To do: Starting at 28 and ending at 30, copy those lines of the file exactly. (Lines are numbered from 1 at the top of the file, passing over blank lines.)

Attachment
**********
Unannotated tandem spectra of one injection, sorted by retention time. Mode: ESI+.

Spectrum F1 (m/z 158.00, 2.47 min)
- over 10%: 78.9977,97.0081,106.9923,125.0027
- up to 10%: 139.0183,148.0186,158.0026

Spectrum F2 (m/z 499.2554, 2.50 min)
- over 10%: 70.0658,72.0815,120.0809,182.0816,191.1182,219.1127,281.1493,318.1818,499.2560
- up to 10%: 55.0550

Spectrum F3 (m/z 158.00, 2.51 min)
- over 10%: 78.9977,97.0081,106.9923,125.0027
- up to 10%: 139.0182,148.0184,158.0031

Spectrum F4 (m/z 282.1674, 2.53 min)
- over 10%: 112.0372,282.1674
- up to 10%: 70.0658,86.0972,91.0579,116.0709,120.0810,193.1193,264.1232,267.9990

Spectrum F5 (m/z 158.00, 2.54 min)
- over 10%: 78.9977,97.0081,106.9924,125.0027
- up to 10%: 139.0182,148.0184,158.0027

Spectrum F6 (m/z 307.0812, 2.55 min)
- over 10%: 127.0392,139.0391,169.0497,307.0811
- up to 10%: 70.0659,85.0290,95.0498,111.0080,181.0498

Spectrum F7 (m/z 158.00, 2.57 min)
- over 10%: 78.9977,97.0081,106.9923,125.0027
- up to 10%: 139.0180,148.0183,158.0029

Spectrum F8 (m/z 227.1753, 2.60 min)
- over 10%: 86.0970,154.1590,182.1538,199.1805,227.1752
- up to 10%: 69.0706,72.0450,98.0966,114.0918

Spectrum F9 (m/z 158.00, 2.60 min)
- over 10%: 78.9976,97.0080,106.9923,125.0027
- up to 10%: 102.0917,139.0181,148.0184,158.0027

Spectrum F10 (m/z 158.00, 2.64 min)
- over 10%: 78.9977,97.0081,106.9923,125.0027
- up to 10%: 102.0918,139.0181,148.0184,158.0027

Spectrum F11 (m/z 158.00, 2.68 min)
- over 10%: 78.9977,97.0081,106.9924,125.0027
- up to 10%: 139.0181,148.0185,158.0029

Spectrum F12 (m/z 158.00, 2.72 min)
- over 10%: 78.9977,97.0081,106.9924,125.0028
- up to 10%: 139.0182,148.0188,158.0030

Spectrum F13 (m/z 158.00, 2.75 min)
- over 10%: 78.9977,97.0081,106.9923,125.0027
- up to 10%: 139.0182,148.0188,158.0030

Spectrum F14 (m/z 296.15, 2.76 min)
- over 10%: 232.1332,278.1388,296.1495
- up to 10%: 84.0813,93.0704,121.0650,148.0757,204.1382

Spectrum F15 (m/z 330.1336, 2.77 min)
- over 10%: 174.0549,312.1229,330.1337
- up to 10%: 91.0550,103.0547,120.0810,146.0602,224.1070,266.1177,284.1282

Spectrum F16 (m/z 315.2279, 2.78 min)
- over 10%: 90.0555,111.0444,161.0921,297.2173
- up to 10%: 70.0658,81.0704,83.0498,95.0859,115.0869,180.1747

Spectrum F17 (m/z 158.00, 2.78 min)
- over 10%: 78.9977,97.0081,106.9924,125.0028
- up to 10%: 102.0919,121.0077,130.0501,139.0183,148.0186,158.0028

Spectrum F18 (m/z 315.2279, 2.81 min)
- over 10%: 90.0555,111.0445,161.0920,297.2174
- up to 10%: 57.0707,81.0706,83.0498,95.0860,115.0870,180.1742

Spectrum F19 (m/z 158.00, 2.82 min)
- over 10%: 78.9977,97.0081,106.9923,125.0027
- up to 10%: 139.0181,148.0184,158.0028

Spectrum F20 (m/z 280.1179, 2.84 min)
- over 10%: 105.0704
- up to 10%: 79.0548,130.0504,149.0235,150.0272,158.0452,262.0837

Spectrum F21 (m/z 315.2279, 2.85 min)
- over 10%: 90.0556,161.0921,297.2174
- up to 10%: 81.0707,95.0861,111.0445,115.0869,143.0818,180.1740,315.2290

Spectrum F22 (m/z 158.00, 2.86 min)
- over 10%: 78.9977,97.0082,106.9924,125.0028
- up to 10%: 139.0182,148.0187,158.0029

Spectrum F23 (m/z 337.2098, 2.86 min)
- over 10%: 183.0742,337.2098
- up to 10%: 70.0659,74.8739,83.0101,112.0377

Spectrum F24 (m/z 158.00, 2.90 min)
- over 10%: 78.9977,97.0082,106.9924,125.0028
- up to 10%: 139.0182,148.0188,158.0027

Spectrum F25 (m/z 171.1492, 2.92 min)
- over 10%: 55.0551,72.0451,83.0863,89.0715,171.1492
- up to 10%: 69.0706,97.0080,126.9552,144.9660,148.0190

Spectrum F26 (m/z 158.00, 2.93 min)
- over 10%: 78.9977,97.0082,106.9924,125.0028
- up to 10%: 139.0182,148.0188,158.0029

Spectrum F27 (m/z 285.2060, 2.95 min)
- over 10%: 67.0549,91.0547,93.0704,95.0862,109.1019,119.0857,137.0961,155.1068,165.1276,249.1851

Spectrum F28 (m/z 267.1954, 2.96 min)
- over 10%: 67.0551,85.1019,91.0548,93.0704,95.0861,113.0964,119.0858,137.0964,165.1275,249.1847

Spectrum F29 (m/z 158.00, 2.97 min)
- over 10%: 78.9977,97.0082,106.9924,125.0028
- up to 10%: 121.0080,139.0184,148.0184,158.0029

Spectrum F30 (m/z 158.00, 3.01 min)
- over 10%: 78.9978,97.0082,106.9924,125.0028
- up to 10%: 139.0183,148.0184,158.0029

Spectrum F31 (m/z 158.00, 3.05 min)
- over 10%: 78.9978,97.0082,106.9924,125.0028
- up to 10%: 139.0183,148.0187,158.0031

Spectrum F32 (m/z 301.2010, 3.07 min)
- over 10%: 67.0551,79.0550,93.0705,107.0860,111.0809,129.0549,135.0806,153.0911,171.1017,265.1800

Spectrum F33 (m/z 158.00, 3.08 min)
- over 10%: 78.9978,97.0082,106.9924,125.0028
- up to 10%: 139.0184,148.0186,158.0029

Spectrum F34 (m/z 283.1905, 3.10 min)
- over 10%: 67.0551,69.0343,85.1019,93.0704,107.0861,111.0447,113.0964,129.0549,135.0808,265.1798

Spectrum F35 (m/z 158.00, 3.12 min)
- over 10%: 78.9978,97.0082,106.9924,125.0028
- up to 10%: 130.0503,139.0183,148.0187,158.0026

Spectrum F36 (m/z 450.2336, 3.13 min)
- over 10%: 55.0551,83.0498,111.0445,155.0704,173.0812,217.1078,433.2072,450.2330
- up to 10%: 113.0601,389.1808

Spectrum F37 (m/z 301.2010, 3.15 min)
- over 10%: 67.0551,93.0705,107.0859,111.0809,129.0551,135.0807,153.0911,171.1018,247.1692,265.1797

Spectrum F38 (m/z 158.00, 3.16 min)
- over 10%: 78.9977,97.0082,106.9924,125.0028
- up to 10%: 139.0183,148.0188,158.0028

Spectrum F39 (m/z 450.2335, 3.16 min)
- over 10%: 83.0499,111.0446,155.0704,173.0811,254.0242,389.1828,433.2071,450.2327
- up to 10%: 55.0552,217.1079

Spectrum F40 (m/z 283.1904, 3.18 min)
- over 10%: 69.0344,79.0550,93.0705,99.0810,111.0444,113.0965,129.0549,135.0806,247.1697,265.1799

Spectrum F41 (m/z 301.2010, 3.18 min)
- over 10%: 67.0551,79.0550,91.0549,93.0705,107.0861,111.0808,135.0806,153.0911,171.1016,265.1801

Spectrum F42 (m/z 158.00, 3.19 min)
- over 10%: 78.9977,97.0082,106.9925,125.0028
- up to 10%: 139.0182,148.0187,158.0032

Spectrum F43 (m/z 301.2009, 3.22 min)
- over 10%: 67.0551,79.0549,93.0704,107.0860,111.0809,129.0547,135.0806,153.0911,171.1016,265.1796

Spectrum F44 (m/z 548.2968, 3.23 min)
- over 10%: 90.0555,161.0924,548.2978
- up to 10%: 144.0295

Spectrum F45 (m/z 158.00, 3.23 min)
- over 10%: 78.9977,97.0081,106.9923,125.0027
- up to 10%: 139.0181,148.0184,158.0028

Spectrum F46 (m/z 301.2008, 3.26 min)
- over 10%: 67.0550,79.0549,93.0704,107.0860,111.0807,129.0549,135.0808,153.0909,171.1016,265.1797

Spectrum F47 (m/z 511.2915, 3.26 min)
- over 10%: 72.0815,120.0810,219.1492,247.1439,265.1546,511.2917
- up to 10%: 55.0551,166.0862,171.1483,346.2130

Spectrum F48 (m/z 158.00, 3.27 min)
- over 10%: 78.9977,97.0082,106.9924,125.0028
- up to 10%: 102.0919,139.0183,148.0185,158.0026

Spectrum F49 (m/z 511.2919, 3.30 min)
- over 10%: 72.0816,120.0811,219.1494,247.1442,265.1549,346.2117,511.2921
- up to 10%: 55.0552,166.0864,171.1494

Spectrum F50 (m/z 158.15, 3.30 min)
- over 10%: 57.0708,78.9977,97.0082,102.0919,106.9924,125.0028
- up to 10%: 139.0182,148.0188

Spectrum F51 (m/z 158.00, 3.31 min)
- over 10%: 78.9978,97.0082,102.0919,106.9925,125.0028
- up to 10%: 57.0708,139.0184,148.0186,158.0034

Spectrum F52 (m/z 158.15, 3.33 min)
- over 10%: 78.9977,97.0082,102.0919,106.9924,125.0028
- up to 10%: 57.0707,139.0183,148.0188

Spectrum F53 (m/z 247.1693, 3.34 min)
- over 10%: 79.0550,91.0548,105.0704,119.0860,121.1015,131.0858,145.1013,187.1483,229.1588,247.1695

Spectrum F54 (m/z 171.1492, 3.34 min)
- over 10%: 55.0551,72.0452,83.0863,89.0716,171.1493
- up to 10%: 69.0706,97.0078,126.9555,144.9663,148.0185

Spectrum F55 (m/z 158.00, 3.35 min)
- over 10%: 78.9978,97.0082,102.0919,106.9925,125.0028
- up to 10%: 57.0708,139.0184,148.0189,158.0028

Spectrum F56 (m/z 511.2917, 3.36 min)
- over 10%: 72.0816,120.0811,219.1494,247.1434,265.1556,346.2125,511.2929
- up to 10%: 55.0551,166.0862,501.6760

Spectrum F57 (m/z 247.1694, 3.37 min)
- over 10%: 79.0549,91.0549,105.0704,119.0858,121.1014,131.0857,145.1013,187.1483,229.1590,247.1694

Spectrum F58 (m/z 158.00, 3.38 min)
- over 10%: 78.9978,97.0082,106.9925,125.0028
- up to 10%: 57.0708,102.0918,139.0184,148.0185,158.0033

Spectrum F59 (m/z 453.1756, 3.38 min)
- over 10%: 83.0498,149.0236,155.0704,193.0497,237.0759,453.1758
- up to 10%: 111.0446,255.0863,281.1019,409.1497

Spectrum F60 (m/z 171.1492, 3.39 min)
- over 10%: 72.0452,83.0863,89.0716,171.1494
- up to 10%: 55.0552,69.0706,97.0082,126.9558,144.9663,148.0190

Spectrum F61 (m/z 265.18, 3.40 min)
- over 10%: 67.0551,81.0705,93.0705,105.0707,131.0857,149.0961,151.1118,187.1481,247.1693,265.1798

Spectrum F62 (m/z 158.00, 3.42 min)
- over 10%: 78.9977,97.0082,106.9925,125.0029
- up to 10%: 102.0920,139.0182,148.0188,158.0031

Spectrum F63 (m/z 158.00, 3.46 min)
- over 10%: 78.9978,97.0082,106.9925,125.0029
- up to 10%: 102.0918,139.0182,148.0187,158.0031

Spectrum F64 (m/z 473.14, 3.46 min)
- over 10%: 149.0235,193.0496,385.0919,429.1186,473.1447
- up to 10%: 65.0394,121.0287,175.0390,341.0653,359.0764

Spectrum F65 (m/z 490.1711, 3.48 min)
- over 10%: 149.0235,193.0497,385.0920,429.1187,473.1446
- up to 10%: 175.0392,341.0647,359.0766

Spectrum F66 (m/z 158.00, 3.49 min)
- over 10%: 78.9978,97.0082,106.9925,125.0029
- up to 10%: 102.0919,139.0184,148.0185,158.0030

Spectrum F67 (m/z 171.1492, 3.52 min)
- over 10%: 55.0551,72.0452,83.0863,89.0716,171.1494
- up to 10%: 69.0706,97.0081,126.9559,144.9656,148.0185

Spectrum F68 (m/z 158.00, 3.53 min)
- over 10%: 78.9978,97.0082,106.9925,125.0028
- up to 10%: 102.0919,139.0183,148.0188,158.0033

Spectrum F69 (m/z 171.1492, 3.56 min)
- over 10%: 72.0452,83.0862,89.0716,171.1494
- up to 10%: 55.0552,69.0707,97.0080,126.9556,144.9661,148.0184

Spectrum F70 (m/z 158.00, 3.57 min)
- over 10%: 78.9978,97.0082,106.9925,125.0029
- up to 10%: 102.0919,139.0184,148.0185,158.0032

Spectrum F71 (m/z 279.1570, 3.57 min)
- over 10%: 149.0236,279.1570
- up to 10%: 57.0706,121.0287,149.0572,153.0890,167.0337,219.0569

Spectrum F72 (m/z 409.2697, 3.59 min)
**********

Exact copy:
- up to 10%: 102.0917,139.0181,148.0184,158.0027

Spectrum F10 (m/z 158.00, 2.64 min)
- over 10%: 78.9977,97.0081,106.9923,125.0027